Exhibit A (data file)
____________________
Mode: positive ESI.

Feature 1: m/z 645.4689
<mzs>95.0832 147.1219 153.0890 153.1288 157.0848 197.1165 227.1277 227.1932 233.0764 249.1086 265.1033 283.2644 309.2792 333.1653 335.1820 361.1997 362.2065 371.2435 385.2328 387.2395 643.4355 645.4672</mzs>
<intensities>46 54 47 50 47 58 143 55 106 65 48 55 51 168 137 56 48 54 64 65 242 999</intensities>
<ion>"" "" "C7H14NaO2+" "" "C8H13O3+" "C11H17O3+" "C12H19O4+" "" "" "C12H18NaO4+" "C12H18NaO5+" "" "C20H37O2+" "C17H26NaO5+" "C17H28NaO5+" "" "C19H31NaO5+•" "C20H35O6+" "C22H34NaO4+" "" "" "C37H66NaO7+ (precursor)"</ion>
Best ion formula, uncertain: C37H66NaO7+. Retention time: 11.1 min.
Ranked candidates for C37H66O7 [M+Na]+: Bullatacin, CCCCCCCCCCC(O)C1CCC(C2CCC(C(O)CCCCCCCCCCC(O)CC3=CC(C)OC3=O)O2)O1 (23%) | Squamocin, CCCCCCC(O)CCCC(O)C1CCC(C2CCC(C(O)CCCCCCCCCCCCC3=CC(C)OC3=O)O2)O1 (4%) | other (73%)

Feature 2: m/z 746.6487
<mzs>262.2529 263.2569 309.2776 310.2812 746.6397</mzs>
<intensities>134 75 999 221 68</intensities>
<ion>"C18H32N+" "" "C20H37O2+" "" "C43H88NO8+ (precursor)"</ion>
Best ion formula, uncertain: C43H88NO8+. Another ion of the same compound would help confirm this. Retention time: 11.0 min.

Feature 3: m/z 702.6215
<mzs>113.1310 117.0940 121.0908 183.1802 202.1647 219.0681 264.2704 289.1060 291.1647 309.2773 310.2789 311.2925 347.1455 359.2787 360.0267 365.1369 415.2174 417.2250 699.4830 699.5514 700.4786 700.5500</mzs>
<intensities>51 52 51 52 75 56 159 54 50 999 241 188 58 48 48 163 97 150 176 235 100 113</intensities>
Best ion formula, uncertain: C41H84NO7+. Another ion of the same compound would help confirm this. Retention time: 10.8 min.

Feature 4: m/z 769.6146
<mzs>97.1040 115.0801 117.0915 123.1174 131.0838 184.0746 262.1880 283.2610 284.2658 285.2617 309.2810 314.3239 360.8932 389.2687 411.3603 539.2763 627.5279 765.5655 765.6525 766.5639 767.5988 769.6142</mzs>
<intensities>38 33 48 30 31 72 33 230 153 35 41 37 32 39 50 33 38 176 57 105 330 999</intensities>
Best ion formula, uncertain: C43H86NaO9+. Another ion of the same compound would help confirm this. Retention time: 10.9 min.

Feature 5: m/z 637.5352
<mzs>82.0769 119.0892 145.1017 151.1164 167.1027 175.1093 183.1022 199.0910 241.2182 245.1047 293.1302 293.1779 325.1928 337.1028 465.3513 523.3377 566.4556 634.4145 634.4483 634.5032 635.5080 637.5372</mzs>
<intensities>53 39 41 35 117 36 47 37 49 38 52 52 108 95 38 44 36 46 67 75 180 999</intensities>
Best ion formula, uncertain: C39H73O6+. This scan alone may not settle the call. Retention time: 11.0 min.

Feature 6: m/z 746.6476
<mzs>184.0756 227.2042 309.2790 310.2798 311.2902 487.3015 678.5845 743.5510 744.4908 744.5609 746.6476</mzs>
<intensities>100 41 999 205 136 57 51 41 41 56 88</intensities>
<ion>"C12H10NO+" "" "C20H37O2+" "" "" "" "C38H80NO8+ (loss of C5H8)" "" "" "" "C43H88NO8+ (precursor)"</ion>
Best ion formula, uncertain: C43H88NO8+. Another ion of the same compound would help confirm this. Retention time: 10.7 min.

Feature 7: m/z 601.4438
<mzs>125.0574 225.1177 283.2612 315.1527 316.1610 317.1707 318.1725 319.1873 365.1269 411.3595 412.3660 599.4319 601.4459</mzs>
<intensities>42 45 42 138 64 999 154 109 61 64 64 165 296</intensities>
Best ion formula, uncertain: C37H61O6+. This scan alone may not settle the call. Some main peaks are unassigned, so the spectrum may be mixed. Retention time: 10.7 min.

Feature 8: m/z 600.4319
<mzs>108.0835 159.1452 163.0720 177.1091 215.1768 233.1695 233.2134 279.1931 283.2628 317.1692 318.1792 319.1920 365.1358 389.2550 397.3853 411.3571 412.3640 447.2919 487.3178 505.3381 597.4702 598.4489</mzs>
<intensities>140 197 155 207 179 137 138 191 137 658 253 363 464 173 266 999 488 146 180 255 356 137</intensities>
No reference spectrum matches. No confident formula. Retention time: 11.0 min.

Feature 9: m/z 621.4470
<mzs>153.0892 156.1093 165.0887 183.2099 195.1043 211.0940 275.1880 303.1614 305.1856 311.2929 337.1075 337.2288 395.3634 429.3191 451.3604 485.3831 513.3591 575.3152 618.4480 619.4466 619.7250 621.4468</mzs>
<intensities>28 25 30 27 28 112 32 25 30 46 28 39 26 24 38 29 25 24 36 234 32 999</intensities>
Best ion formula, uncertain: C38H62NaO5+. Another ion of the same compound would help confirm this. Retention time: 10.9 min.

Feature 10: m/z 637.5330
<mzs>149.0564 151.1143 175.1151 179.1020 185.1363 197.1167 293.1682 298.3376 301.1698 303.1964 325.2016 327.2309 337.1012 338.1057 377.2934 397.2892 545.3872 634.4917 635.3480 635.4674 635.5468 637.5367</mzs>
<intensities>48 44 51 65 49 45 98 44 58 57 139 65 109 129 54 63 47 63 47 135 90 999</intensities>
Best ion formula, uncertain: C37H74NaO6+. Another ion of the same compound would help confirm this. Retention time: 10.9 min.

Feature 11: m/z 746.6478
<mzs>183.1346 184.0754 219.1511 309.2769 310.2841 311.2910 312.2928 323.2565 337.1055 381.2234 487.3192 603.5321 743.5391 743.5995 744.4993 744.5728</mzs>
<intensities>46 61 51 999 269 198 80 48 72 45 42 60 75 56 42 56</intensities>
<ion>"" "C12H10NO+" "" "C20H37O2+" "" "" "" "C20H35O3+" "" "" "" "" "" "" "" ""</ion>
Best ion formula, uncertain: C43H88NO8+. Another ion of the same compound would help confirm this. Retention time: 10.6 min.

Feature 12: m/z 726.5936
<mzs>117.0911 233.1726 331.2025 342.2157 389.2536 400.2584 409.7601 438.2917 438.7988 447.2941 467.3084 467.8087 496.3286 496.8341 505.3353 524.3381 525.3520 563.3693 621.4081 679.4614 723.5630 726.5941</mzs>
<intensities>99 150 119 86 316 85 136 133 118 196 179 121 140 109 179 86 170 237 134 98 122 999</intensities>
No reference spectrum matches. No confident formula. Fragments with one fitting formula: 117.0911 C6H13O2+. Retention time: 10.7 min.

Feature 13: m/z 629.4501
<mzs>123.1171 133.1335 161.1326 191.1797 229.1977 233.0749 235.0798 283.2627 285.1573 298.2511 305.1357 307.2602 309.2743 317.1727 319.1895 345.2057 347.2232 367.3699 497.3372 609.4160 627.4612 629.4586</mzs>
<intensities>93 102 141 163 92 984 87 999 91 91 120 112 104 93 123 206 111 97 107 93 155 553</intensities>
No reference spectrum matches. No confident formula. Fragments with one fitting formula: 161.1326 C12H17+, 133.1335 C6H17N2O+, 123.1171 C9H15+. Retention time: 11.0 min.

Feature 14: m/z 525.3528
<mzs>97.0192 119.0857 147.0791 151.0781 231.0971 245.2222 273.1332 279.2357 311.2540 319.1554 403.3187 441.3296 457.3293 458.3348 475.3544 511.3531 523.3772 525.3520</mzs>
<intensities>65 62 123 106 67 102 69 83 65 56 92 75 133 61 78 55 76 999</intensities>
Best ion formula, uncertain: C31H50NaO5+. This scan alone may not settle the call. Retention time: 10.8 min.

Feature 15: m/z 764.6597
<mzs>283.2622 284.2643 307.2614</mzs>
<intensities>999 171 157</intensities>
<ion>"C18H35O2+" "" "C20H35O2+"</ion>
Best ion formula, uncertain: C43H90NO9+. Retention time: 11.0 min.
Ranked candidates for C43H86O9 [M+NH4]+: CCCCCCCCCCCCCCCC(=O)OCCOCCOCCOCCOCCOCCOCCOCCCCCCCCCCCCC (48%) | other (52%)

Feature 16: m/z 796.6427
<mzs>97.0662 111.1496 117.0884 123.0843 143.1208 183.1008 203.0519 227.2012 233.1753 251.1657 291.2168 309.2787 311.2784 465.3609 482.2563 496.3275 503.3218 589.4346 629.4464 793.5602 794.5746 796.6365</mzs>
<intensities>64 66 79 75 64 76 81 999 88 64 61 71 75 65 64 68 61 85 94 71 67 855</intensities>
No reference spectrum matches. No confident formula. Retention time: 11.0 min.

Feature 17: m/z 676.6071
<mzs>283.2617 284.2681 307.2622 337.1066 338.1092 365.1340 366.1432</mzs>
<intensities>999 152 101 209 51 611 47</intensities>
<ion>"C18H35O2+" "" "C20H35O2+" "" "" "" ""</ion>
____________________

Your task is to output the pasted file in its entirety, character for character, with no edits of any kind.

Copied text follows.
Mode: positive ESI.

Feature 1: m/z 645.4689
<mzs>95.0832 147.1219 153.0890 153.1288 157.0848 197.1165 227.1277 227.1932 233.0764 249.1086 265.1033 283.2644 309.2792 333.1653 335.1820 361.1997 362.2065 371.2435 385.2328 387.2395 643.4355 645.4672</mzs>
<intensities>46 54 47 50 47 58 143 55 106 65 48 55 51 168 137 56 48 54 64 65 242 999</intensities>
<ion>"" "" "C7H14NaO2+" "" "C8H13O3+" "C11H17O3+" "C12H19O4+" "" "" "C12H18NaO4+" "C12H18NaO5+" "" "C20H37O2+" "C17H26NaO5+" "C17H28NaO5+" "" "C19H31NaO5+•" "C20H35O6+" "C22H34NaO4+" "" "" "C37H66NaO7+ (precursor)"</ion>
Best ion formula, uncertain: C37H66NaO7+. Retention time: 11.1 min.
Ranked candidates for C37H66O7 [M+Na]+: Bullatacin, CCCCCCCCCCC(O)C1CCC(C2CCC(C(O)CCCCCCCCCCC(O)CC3=CC(C)OC3=O)O2)O1 (23%) | Squamocin, CCCCCCC(O)CCCC(O)C1CCC(C2CCC(C(O)CCCCCCCCCCCCC3=CC(C)OC3=O)O2)O1 (4%) | other (73%)

Feature 2: m/z 746.6487
<mzs>262.2529 263.2569 309.2776 310.2812 746.6397</mzs>
<intensities>134 75 999 221 68</intensities>
<ion>"C18H32N+" "" "C20H37O2+" "" "C43H88NO8+ (precursor)"</ion>
Best ion formula, uncertain: C43H88NO8+. Another ion of the same compound would help confirm this. Retention time: 11.0 min.

Feature 3: m/z 702.6215
<mzs>113.1310 117.0940 121.0908 183.1802 202.1647 219.0681 264.2704 289.1060 291.1647 309.2773 310.2789 311.2925 347.1455 359.2787 360.0267 365.1369 415.2174 417.2250 699.4830 699.5514 700.4786 700.5500</mzs>
<intensities>51 52 51 52 75 56 159 54 50 999 241 188 58 48 48 163 97 150 176 235 100 113</intensities>
Best ion formula, uncertain: C41H84NO7+. Another ion of the same compound would help confirm this. Retention time: 10.8 min.

Feature 4: m/z 769.6146
<mzs>97.1040 115.0801 117.0915 123.1174 131.0838 184.0746 262.1880 283.2610 284.2658 285.2617 309.2810 314.3239 360.8932 389.2687 411.3603 539.2763 627.5279 765.5655 765.6525 766.5639 767.5988 769.6142</mzs>
<intensities>38 33 48 30 31 72 33 230 153 35 41 37 32 39 50 33 38 176 57 105 330 999</intensities>
Best ion formula, uncertain: C43H86NaO9+. Another ion of the same compound would help confirm this. Retention time: 10.9 min.

Feature 5: m/z 637.5352
<mzs>82.0769 119.0892 145.1017 151.1164 167.1027 175.1093 183.1022 199.0910 241.2182 245.1047 293.1302 293.1779 325.1928 337.1028 465.3513 523.3377 566.4556 634.4145 634.4483 634.5032 635.5080 637.5372</mzs>
<intensities>53 39 41 35 117 36 47 37 49 38 52 52 108 95 38 44 36 46 67 75 180 999</intensities>
Best ion formula, uncertain: C39H73O6+. This scan alone may not settle the call. Retention time: 11.0 min.

Feature 6: m/z 746.6476
<mzs>184.0756 227.2042 309.2790 310.2798 311.2902 487.3015 678.5845 743.5510 744.4908 744.5609 746.6476</mzs>
<intensities>100 41 999 205 136 57 51 41 41 56 88</intensities>
<ion>"C12H10NO+" "" "C20H37O2+" "" "" "" "C38H80NO8+ (loss of C5H8)" "" "" "" "C43H88NO8+ (precursor)"</ion>
Best ion formula, uncertain: C43H88NO8+. Another ion of the same compound would help confirm this. Retention time: 10.7 min.

Feature 7: m/z 601.4438
<mzs>125.0574 225.1177 283.2612 315.1527 316.1610 317.1707 318.1725 319.1873 365.1269 411.3595 412.3660 599.4319 601.4459</mzs>
<intensities>42 45 42 138 64 999 154 109 61 64 64 165 296</intensities>
Best ion formula, uncertain: C37H61O6+. This scan alone may not settle the call. Some main peaks are unassigned, so the spectrum may be mixed. Retention time: 10.7 min.

Feature 8: m/z 600.4319
<mzs>108.0835 159.1452 163.0720 177.1091 215.1768 233.1695 233.2134 279.1931 283.2628 317.1692 318.1792 319.1920 365.1358 389.2550 397.3853 411.3571 412.3640 447.2919 487.3178 505.3381 597.4702 598.4489</mzs>
<intensities>140 197 155 207 179 137 138 191 137 658 253 363 464 173 266 999 488 146 180 255 356 137</intensities>
No reference spectrum matches. No confident formula. Retention time: 11.0 min.

Feature 9: m/z 621.4470
<mzs>153.0892 156.1093 165.0887 183.2099 195.1043 211.0940 275.1880 303.1614 305.1856 311.2929 337.1075 337.2288 395.3634 429.3191 451.3604 485.3831 513.3591 575.3152 618.4480 619.4466 619.7250 621.4468</mzs>
<intensities>28 25 30 27 28 112 32 25 30 46 28 39 26 24 38 29 25 24 36 234 32 999</intensities>
Best ion formula, uncertain: C38H62NaO5+. Another ion of the same compound would help confirm this. Retention time: 10.9 min.

Feature 10: m/z 637.5330
<mzs>149.0564 151.1143 175.1151 179.1020 185.1363 197.1167 293.1682 298.3376 301.1698 303.1964 325.2016 327.2309 337.1012 338.1057 377.2934 397.2892 545.3872 634.4917 635.3480 635.4674 635.5468 637.5367</mzs>
<intensities>48 44 51 65 49 45 98 44 58 57 139 65 109 129 54 63 47 63 47 135 90 999</intensities>
Best ion formula, uncertain: C37H74NaO6+. Another ion of the same compound would help confirm this. Retention time: 10.9 min.

Feature 11: m/z 746.6478
<mzs>183.1346 184.0754 219.1511 309.2769 310.2841 311.2910 312.2928 323.2565 337.1055 381.2234 487.3192 603.5321 743.5391 743.5995 744.4993 744.5728</mzs>
<intensities>46 61 51 999 269 198 80 48 72 45 42 60 75 56 42 56</intensities>
<ion>"" "C12H10NO+" "" "C20H37O2+" "" "" "" "C20H35O3+" "" "" "" "" "" "" "" ""</ion>
Best ion formula, uncertain: C43H88NO8+. Another ion of the same compound would help confirm this. Retention time: 10.6 min.

Feature 12: m/z 726.5936
<mzs>117.0911 233.1726 331.2025 342.2157 389.2536 400.2584 409.7601 438.2917 438.7988 447.2941 467.3084 467.8087 496.3286 496.8341 505.3353 524.3381 525.3520 563.3693 621.4081 679.4614 723.5630 726.5941</mzs>
<intensities>99 150 119 86 316 85 136 133 118 196 179 121 140 109 179 86 170 237 134 98 122 999</intensities>
No reference spectrum matches. No confident formula. Fragments with one fitting formula: 117.0911 C6H13O2+. Retention time: 10.7 min.

Feature 13: m/z 629.4501
<mzs>123.1171 133.1335 161.1326 191.1797 229.1977 233.0749 235.0798 283.2627 285.1573 298.2511 305.1357 307.2602 309.2743 317.1727 319.1895 345.2057 347.2232 367.3699 497.3372 609.4160 627.4612 629.4586</mzs>
<intensities>93 102 141 163 92 984 87 999 91 91 120 112 104 93 123 206 111 97 107 93 155 553</intensities>
No reference spectrum matches. No confident formula. Fragments with one fitting formula: 161.1326 C12H17+, 133.1335 C6H17N2O+, 123.1171 C9H15+. Retention time: 11.0 min.

Feature 14: m/z 525.3528
<mzs>97.0192 119.0857 147.0791 151.0781 231.0971 245.2222 273.1332 279.2357 311.2540 319.1554 403.3187 441.3296 457.3293 458.3348 475.3544 511.3531 523.3772 525.3520</mzs>
<intensities>65 62 123 106 67 102 69 83 65 56 92 75 133 61 78 55 76 999</intensities>
Best ion formula, uncertain: C31H50NaO5+. This scan alone may not settle the call. Retention time: 10.8 min.

Feature 15: m/z 764.6597
<mzs>283.2622 284.2643 307.2614</mzs>
<intensities>999 171 157</intensities>
<ion>"C18H35O2+" "" "C20H35O2+"</ion>
Best ion formula, uncertain: C43H90NO9+. Retention time: 11.0 min.
Ranked candidates for C43H86O9 [M+NH4]+: CCCCCCCCCCCCCCCC(=O)OCCOCCOCCOCCOCCOCCOCCOCCCCCCCCCCCCC (48%) | other (52%)

Feature 16: m/z 796.6427
<mzs>97.0662 111.1496 117.0884 123.0843 143.1208 183.1008 203.0519 227.2012 233.1753 251.1657 291.2168 309.2787 311.2784 465.3609 482.2563 496.3275 503.3218 589.4346 629.4464 793.5602 794.5746 796.6365</mzs>
<intensities>64 66 79 75 64 76 81 999 88 64 61 71 75 65 64 68 61 85 94 71 67 855</intensities>
No reference spectrum matches. No confident formula. Retention time: 11.0 min.

Feature 17: m/z 676.6071
<mzs>283.2617 284.2681 307.2622 337.1066 338.1092 365.1340 366.1432</mzs>
<intensities>999 152 101 209 51 611 47</intensities>
<ion>"C18H35O2+" "" "C20H35O2+" "" "" "" ""</ion>